it can be tough to do, but I find performing on the street to be helpful in more formal performances. Your audience hasn’t paid or gone out of their way at all, and they might be totally disinterested. In fact, there will be more who are disinterested than the ones who stop to listen. But if you put on a good show, it will boost your self confidence and make your performances better. On the other hand, who’s going to believe you’re a guitarist if you just shrink into a corner and mumble, “I just play for my personal pleasure”. Taking a risk often leads to more performances. Possibly even paid. By practising your costume & personal preparation, your patter, and your body language, you’ll get comfortable on stage, and eventually learn to relax when playing for anyone. anywhere, from a Rec Room to the Albert Hall.
I grew up with crippling Social Anxiety, but forced myself to play for people I knew, who wouldn’t judge me and allowedd me as many do-overs as I needed. Pretty soon I got hooked, and it became the highlight of my week. Now that I’m officially a senior, and retired from full-time employment I find it easy to not judge others and let them take me as I am. So there’s no negative to performing, and I just want to get better at it.
Philly Rafferty says
This is how I prepare for races. I run with the intensity of the race. A few weeks before the race I will get up at the time of the race, usually early AM, and do a run through then. It is great. Cool idea to do it with giging. I love how specific you got, really cool.
Thanks for the inspiring post, Adam! Jack Canfield’s book seems like a good read, I’ll add it to my list of books to read.
Wow, you really went at lengths to make your concert experience genuine. Looks like something that fits perfectly into the law of attraction mindset! I’m not a musician myself, only play the guitar for fun, so I can’t really comment on this. But still, I’ll say a couple of words.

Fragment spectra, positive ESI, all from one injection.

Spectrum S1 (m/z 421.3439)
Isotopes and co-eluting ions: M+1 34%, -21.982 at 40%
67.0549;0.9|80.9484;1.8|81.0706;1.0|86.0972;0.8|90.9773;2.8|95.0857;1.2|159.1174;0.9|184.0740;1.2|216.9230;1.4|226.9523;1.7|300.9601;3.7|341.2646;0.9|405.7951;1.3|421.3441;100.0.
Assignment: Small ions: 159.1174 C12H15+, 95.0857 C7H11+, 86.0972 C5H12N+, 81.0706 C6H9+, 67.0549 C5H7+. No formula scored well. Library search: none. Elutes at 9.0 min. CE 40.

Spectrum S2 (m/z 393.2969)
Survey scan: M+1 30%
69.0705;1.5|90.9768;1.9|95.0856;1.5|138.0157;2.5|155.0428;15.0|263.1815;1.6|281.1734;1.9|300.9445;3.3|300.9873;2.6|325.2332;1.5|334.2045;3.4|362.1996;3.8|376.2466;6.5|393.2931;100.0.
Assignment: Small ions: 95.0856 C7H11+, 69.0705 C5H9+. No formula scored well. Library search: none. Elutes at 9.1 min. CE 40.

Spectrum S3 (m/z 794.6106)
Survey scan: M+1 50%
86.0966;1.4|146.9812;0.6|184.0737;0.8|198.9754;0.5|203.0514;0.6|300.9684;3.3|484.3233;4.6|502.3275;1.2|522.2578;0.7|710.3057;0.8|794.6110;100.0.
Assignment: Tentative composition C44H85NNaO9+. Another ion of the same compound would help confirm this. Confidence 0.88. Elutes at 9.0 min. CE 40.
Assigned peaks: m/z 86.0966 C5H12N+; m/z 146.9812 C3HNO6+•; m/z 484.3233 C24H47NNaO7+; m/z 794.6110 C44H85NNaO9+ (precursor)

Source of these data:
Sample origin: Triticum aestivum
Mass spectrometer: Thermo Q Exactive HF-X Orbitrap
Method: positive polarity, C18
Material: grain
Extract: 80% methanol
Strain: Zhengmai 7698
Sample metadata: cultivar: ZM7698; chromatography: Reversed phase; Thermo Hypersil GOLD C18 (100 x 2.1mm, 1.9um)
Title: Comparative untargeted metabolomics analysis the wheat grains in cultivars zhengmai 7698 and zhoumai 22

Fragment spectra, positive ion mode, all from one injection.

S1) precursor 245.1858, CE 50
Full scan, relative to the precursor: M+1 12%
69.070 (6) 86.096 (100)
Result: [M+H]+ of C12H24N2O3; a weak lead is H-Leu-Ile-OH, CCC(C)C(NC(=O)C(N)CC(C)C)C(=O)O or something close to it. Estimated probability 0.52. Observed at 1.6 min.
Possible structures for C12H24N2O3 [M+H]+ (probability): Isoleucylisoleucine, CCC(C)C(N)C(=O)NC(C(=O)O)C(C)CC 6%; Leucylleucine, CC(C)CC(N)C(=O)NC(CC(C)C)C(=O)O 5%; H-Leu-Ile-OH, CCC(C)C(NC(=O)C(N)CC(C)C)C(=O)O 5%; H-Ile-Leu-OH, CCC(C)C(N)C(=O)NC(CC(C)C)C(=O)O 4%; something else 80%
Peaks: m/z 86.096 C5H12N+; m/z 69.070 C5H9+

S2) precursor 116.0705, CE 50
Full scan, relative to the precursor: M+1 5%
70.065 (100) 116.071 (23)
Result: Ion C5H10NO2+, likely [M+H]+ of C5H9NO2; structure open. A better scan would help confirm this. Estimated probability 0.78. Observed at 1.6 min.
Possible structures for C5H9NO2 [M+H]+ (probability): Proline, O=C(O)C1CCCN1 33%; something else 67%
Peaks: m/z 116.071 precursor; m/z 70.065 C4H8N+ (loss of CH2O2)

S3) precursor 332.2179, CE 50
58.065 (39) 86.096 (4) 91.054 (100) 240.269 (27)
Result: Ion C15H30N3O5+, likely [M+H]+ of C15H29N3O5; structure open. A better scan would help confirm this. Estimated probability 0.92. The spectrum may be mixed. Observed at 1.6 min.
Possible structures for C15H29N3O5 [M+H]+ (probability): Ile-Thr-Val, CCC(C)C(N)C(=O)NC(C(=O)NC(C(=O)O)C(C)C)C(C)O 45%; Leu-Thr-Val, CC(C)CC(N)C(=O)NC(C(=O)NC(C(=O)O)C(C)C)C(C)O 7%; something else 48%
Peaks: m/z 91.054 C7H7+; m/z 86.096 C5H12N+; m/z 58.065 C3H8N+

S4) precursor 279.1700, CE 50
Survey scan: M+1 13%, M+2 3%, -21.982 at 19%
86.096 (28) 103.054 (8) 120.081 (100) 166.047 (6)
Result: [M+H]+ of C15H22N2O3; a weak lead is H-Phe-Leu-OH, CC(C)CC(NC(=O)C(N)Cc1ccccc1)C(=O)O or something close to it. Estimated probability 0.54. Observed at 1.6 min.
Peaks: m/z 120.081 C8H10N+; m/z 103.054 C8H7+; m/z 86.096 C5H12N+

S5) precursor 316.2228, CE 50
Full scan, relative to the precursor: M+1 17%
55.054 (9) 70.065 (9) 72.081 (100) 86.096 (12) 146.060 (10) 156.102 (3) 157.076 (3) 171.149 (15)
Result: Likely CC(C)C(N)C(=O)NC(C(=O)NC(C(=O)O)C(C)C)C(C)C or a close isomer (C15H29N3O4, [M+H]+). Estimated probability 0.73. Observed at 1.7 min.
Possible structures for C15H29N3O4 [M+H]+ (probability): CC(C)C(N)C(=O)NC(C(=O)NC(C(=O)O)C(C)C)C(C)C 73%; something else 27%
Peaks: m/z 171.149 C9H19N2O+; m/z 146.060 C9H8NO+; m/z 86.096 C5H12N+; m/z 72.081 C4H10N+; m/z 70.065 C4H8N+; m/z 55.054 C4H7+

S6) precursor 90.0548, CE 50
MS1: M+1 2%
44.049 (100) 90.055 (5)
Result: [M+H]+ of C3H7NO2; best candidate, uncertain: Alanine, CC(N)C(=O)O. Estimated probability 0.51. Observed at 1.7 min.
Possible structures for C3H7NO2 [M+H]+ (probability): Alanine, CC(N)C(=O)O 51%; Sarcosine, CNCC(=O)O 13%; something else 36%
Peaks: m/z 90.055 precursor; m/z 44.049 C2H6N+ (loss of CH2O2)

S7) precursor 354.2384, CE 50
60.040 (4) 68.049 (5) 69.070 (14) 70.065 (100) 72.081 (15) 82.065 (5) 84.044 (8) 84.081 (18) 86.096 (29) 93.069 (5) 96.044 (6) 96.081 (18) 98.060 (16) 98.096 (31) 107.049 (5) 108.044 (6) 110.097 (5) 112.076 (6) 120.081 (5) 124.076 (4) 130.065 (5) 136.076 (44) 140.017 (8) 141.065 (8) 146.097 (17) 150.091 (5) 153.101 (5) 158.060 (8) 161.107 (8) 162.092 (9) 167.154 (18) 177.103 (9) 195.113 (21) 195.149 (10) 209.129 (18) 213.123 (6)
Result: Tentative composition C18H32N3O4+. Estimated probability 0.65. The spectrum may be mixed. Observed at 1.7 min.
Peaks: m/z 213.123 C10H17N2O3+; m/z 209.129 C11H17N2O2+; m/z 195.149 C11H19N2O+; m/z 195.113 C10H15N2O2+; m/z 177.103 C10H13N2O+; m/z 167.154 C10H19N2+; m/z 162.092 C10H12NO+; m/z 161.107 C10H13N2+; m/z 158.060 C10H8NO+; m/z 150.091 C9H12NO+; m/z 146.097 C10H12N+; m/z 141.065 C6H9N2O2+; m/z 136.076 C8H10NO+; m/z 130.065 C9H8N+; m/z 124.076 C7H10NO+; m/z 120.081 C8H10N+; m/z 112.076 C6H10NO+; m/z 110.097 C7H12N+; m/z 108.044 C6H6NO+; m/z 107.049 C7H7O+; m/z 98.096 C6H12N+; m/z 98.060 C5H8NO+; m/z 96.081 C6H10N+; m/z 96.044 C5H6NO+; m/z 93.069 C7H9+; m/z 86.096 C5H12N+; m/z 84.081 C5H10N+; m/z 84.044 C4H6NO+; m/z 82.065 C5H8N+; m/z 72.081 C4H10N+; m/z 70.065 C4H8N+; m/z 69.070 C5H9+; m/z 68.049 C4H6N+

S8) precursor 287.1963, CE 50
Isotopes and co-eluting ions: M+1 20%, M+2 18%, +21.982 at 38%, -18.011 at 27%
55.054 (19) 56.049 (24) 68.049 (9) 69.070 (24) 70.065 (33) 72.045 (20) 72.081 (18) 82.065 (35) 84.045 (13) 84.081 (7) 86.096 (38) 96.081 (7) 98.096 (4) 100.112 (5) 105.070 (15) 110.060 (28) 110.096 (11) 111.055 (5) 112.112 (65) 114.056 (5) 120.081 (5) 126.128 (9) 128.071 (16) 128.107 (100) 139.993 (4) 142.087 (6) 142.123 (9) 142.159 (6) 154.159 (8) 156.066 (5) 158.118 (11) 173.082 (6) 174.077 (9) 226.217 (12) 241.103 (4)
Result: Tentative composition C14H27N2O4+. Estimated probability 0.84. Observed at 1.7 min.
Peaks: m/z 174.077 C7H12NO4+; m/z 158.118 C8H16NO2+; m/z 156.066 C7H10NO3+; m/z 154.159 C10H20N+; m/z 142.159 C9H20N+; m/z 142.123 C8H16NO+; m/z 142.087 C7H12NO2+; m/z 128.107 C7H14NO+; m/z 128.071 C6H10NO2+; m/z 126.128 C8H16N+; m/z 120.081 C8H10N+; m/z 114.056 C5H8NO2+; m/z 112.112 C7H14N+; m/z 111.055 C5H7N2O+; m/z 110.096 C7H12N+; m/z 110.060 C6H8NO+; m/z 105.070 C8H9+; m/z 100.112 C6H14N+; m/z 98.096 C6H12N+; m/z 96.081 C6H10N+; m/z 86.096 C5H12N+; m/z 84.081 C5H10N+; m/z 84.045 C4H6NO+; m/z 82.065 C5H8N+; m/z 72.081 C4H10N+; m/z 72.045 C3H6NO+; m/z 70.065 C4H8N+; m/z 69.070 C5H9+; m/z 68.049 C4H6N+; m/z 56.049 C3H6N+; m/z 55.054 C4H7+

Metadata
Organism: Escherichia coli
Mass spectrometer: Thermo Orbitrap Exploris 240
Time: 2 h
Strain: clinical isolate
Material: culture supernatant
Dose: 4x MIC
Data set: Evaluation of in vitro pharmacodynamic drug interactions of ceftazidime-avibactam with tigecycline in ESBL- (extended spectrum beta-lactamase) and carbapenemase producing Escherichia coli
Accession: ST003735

Did you imagine an audience when you were performing the show? You’re such an experienced guitarist and performer that I have no idea how it works on your level, but many people get more tense when there’s people watching them play instead of just playing alone (yeah, it might also work the other way around that you can draw energy from the audience and be even more creative). I sometimes imagine that there’s the most critical person watching me play when I’m practicing and I have to put on my best for him.
Another thing, I used to avoid practicing when I was tired. Then I realized that most times when I pick up the guitar somewhere, I am tired. And if I get used to playing something when I’m exhausted, it’s much easier to do when I’m not! After this realization I’ve tried to make practicing when tired something I do intentionally.
Well, just a couple of thoughts. Wishing you a great time in Europe and hope to catch another one of your shows some day!
I believe Sun Tzu states train as you fight, fight as you train, I’m still trying to picture a neighbor setting up a random concert in the yard. That is awesome. Sounds like you really got that down. Great information for those just starting out.
Oh, I’m this guy
I learned a very special African Drum technique from my mentor Mike Longo – he learned it from Dizzy Gillespie. I can’t teach it online because it’s a promise I made to Mike. However, I’d say get a dumbek and jam on some rhythm to get started. Contact me through email if you’d like, I can get more specific.
You may not be able to share somethings but my thirst for knowledge is great and I REALLY friggin want to learn what you can teach me. Please share what you can in private! 🙂
I found you on YouTube yesterday and must admit that I’m got really impressed. I realy enjoyed what I heard – your natural flow.
You have an awesome and very personal technique. Having said that, I guess we share at least one source of inspiration – I hear Tuck Andress spirit in your playing 🙂
But its your musicality, that really took me with storm!
I feel lots of gut-bound empathy and heart in your playing.
Deep RESPECT from here!
I subscribed on your blog now and wish you deeply grounded life performance on stage 🙂
Your brother in arms